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Why was so little effort made to save Tsardom on February (March) 1917?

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Introduction

Why was so little effort made to save Tsardom on February (March) 1917? In 1914 when W.W.I broke out the Tsar was more popular than at any other time of his reign: he was the "Little Father" of all the Russians, the defender of "Mother Russia". And yet on 15th March 1917 Nicholas II was forced to abdicate. He tried to pass the throne to his brother, the Grand Duke Michael, but he refused and it seems there was no attempt to find another candidate. Within a very few days the monarchy which had ruled for three hundred years came to an end and Russia became a republic. Why had Nicholas become so unpopular that very few were interested in saving Tsardom? Russia under the Tsars was an autocracy, which meant that the Tsar had absolute power. Already starting from Alexander II' s reign there was resentment of the autocratic system, and by the end of the 19th century several revolutionary groups and political parties were beginning to develop. They began to demand changes in the way the country was run but political opposition was confined to a small minority of the population. ...read more.

Middle

They were also very dissatisfied because of the heavy burden of redemption payment from the days of serf emancipation. Workers who were concentrated in the cities after industrialisation were also dissatisfied because of their terrible working and living conditions. But despite their poverty and hardships the common people were not really interested in politics because they were too busy trying to survive. They thought of the Tsar as their "Little Father" and did not blame him personally for their problems. This changed on 22 January 1905, however, when a peaceful workers" demonstration in St. Petersburg was brutally crushed by the Imperial troops and thousands were shot, hung and imprisoned. "Bloody Sunday" as it was called "did more than perhaps anything else during the whole of the reign to undermine the allegiance of the common people to the throne" 2. A peasant"s union was formed , the All-Russian Peasant Union, in 1905, and there was a lot of unrest. The Tsar was forced to agree to a set of concessions in the October Manifesto, such as the cancellation of redemption payments and an attempt was made to carry out some land reforms but the problem of the "land-hungry" peasants was not solved. ...read more.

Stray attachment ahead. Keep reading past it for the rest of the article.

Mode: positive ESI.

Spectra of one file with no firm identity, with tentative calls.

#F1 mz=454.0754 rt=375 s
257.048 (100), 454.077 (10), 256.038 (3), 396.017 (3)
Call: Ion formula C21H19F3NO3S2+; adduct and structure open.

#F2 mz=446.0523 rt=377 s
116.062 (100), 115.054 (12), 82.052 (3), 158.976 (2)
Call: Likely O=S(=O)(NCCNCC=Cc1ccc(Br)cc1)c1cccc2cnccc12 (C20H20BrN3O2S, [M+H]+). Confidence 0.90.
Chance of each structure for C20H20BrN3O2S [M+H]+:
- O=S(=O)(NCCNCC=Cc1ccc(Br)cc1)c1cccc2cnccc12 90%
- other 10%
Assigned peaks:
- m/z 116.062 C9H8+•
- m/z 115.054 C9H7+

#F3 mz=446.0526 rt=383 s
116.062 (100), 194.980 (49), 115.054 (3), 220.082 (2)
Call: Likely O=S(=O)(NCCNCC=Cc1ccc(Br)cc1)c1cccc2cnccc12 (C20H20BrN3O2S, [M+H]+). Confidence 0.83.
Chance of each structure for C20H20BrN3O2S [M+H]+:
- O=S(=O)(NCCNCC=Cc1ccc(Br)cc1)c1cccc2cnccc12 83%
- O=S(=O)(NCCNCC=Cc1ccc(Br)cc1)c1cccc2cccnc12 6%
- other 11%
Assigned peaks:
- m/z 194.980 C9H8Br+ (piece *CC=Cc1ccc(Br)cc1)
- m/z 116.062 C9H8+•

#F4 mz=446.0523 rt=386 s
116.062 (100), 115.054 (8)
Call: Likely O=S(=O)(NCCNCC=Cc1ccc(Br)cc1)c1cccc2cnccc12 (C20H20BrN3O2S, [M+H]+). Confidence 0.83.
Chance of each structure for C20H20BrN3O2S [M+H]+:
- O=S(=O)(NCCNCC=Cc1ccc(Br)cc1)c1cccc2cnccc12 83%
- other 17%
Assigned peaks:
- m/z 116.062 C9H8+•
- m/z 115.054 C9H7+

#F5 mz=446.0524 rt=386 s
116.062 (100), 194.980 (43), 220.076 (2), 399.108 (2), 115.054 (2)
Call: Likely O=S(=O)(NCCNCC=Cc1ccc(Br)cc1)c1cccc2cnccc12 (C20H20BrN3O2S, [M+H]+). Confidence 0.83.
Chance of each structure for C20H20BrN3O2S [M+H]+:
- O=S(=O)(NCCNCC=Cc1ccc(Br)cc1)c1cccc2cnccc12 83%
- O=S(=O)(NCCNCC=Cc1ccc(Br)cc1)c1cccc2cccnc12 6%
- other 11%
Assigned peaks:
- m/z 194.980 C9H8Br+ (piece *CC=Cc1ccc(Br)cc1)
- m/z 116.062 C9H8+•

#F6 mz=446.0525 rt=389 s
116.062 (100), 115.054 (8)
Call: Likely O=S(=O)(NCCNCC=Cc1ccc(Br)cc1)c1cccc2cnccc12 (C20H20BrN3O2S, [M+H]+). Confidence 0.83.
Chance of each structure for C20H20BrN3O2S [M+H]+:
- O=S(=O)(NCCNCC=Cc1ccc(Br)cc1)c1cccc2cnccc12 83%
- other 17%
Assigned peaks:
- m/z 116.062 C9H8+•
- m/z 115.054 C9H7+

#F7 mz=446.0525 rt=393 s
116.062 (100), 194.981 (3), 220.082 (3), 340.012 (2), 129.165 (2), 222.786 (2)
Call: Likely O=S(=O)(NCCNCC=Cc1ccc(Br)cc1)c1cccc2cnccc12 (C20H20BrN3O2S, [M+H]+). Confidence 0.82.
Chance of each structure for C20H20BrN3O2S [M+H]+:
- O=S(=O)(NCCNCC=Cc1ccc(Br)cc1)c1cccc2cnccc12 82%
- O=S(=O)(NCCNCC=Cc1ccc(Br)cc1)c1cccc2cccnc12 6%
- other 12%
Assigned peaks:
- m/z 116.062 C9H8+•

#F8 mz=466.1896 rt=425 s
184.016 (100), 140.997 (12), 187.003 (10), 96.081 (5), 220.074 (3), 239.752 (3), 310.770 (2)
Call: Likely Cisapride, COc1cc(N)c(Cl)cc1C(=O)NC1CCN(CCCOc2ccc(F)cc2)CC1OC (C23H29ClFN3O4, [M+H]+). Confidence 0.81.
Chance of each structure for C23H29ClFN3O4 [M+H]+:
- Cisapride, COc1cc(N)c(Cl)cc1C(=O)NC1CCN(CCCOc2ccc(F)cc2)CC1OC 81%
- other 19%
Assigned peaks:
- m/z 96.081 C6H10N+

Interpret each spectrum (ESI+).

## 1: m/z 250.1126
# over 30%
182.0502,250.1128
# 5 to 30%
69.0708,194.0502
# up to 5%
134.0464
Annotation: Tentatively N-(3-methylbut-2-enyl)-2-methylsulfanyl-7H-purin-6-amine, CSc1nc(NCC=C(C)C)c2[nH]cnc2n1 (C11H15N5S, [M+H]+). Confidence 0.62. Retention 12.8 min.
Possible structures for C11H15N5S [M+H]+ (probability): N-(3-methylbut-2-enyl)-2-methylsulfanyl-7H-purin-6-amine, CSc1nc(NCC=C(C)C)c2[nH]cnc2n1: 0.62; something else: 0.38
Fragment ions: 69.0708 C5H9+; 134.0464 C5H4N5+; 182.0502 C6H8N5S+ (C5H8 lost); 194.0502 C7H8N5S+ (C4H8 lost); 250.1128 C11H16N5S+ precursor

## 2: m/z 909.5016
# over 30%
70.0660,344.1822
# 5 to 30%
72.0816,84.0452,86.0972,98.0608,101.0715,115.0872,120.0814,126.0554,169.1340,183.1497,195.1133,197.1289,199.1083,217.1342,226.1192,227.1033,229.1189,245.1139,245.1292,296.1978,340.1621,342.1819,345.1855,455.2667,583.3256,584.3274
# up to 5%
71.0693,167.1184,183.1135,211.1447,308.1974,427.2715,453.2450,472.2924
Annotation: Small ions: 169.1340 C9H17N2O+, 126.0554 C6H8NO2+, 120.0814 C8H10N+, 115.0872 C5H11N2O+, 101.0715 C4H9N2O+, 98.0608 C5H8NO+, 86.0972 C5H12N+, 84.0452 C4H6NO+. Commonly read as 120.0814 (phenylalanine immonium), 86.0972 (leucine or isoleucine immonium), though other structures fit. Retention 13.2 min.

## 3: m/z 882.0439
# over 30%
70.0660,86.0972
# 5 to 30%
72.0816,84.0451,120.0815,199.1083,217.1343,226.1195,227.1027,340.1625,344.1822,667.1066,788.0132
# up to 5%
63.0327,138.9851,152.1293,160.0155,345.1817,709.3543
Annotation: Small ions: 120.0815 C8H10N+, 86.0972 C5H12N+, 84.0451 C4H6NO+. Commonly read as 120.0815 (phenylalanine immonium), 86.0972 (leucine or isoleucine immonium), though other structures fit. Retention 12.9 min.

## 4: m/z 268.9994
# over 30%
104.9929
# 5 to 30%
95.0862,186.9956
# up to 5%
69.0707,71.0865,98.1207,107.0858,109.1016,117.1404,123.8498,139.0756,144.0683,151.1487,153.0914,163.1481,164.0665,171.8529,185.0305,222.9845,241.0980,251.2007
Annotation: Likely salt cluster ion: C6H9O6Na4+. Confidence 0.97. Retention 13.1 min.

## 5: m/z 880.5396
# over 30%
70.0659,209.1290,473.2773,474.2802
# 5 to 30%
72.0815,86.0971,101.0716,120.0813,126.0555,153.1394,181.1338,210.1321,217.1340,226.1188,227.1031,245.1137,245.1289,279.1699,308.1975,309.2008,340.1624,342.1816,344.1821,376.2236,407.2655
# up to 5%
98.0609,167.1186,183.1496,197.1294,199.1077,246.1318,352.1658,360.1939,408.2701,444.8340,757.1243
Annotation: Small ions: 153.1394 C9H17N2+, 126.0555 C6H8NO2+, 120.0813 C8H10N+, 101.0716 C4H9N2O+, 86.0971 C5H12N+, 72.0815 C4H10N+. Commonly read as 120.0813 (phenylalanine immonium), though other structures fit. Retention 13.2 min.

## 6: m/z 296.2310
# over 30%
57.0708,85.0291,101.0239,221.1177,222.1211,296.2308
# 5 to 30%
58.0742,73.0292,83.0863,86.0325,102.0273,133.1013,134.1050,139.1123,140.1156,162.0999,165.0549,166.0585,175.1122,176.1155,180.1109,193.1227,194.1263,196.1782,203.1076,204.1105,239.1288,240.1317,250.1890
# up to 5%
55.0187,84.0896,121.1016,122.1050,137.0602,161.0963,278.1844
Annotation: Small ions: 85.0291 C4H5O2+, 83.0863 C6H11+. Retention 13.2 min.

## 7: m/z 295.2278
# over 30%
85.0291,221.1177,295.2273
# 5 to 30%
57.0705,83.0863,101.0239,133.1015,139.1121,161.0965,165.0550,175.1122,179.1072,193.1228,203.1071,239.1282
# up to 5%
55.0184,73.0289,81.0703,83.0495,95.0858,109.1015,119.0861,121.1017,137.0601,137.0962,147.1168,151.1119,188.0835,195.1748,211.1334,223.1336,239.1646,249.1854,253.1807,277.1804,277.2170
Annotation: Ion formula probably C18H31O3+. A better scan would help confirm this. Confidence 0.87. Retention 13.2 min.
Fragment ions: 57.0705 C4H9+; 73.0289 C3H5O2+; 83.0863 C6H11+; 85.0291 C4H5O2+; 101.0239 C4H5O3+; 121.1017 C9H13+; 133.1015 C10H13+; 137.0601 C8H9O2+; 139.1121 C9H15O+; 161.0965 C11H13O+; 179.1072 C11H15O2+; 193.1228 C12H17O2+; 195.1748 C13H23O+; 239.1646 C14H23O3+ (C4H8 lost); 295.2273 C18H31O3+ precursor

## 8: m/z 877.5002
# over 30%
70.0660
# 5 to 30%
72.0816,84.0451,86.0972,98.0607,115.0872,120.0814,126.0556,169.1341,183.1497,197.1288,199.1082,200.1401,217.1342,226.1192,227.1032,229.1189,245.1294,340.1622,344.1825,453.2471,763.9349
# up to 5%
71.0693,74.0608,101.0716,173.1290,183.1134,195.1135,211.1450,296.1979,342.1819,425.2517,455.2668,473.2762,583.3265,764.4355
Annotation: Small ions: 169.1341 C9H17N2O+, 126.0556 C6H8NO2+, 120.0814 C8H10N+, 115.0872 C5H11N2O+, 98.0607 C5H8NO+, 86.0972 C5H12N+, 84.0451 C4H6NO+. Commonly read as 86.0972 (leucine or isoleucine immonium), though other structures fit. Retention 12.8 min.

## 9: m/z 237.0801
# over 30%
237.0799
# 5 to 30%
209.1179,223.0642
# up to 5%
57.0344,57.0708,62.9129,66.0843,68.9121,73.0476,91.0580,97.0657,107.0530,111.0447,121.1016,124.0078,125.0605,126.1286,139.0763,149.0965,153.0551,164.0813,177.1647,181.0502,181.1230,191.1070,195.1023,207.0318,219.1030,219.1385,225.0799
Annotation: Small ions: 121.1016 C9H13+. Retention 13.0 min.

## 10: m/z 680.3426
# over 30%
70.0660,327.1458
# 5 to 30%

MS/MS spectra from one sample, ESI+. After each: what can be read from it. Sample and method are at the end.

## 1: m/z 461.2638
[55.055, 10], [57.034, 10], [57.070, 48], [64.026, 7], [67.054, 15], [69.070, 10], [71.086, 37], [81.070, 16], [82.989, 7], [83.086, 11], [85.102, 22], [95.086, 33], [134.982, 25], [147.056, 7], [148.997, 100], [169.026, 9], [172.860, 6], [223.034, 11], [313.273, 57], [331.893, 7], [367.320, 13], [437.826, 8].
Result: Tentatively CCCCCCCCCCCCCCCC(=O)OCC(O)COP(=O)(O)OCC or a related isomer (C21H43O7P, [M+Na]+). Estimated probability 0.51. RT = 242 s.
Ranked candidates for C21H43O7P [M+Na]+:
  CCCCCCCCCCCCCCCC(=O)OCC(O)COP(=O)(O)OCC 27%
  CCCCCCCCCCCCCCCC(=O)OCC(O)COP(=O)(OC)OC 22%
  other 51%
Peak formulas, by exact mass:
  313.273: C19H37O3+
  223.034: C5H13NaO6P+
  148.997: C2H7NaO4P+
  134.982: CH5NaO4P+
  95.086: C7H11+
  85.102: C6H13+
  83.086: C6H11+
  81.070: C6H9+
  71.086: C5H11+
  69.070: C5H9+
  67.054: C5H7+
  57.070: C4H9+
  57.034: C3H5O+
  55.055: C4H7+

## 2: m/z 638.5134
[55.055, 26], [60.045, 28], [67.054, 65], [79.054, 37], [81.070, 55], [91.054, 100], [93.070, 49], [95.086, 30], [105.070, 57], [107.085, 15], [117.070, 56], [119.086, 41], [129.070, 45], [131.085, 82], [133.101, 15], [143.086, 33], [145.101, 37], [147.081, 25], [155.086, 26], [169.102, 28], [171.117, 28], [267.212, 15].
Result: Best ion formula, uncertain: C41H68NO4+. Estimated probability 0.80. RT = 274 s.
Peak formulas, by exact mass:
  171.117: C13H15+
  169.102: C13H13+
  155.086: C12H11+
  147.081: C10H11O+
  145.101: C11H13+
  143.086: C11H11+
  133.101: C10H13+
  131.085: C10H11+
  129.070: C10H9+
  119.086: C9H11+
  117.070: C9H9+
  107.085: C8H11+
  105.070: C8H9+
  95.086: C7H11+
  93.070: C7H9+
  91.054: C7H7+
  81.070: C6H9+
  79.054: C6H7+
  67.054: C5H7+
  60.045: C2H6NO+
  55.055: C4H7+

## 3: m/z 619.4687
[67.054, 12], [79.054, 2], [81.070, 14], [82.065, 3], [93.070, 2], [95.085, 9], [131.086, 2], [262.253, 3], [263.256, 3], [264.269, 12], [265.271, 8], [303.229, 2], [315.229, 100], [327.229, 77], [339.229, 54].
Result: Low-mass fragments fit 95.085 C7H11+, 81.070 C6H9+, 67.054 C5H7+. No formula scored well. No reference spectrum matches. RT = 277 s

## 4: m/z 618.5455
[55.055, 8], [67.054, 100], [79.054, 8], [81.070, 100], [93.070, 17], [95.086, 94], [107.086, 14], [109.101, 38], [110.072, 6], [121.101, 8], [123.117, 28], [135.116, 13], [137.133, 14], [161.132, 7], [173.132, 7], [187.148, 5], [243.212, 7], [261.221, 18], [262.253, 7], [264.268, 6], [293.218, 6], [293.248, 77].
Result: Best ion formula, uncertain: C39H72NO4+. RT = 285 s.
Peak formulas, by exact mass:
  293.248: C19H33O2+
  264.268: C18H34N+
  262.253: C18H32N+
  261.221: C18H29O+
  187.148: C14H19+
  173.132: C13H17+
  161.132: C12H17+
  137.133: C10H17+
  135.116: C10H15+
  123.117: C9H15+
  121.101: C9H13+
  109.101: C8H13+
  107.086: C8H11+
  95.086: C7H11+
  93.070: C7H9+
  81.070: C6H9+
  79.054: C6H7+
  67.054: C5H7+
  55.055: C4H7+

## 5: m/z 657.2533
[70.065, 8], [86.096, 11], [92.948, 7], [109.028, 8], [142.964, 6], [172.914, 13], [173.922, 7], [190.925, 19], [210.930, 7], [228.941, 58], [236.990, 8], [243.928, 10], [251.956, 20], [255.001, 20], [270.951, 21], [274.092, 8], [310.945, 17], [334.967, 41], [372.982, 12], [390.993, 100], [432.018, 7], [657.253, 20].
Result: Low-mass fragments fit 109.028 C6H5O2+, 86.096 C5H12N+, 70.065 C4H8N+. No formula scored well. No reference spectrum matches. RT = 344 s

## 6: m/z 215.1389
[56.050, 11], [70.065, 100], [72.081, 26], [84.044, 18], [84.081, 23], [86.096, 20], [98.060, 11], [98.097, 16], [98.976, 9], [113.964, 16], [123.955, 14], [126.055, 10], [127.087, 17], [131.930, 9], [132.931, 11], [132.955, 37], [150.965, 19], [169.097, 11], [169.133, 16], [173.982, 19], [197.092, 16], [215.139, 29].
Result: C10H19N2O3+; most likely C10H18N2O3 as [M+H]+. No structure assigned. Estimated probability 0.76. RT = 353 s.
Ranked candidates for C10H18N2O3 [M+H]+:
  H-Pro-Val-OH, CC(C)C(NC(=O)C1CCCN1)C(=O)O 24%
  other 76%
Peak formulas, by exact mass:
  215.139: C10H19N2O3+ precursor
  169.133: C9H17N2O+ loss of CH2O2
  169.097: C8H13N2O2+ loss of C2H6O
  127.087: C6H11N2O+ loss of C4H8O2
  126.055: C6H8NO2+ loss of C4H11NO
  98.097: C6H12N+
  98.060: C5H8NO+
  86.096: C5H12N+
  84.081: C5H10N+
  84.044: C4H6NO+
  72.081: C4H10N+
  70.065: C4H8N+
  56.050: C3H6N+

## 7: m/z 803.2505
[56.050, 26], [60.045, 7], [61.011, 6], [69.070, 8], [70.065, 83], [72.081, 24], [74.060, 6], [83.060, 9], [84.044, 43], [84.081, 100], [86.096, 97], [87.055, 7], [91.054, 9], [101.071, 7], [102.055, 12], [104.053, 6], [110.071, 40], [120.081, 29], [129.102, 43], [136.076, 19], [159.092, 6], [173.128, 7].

Conclusion

Although there was opposition in Russia to the Tsar"s autocracy before the Great War, W.W.I was the major factor that caused his downfall. In February 1917 "the scale of Russian defeats made it more difficult for the Tsar"s supporters to hold back the growing number of critics to the Tsar's style of ruling Russia" 3. The fact that he had run the war as an autocrat , refusing to "co-operate with patriotic elements in the Duma and elsewhere, and his personal assumption of military responsibility all served to alienate elements which might otherwise have provided moderate conservative support for Nicholas. When the hardships of the war produced riots and strikes at the beginning of 1917 important elements in the army, in the Duma, and even within the Imperial family, could no longer see any reason to support a leader whose methods of government now appeared foolish and bankrupt."4 Little effort was made to save the Tsardom in February/March 1917 also because this time, unlike in 1905, there was an alternative form of government ready to take the place of the Tsar, settle the unrest and hopefully end the war successfully. 1 From a speech in the Dumas by P. Miliukov, Europe 1870-1991, p.210 2 Richard Charques, Europe 1870-1991, p.162 3 www.bbc.co.uk 4 Europe 1870-1991, p.206 ?? ?? ?? ?? ...read more.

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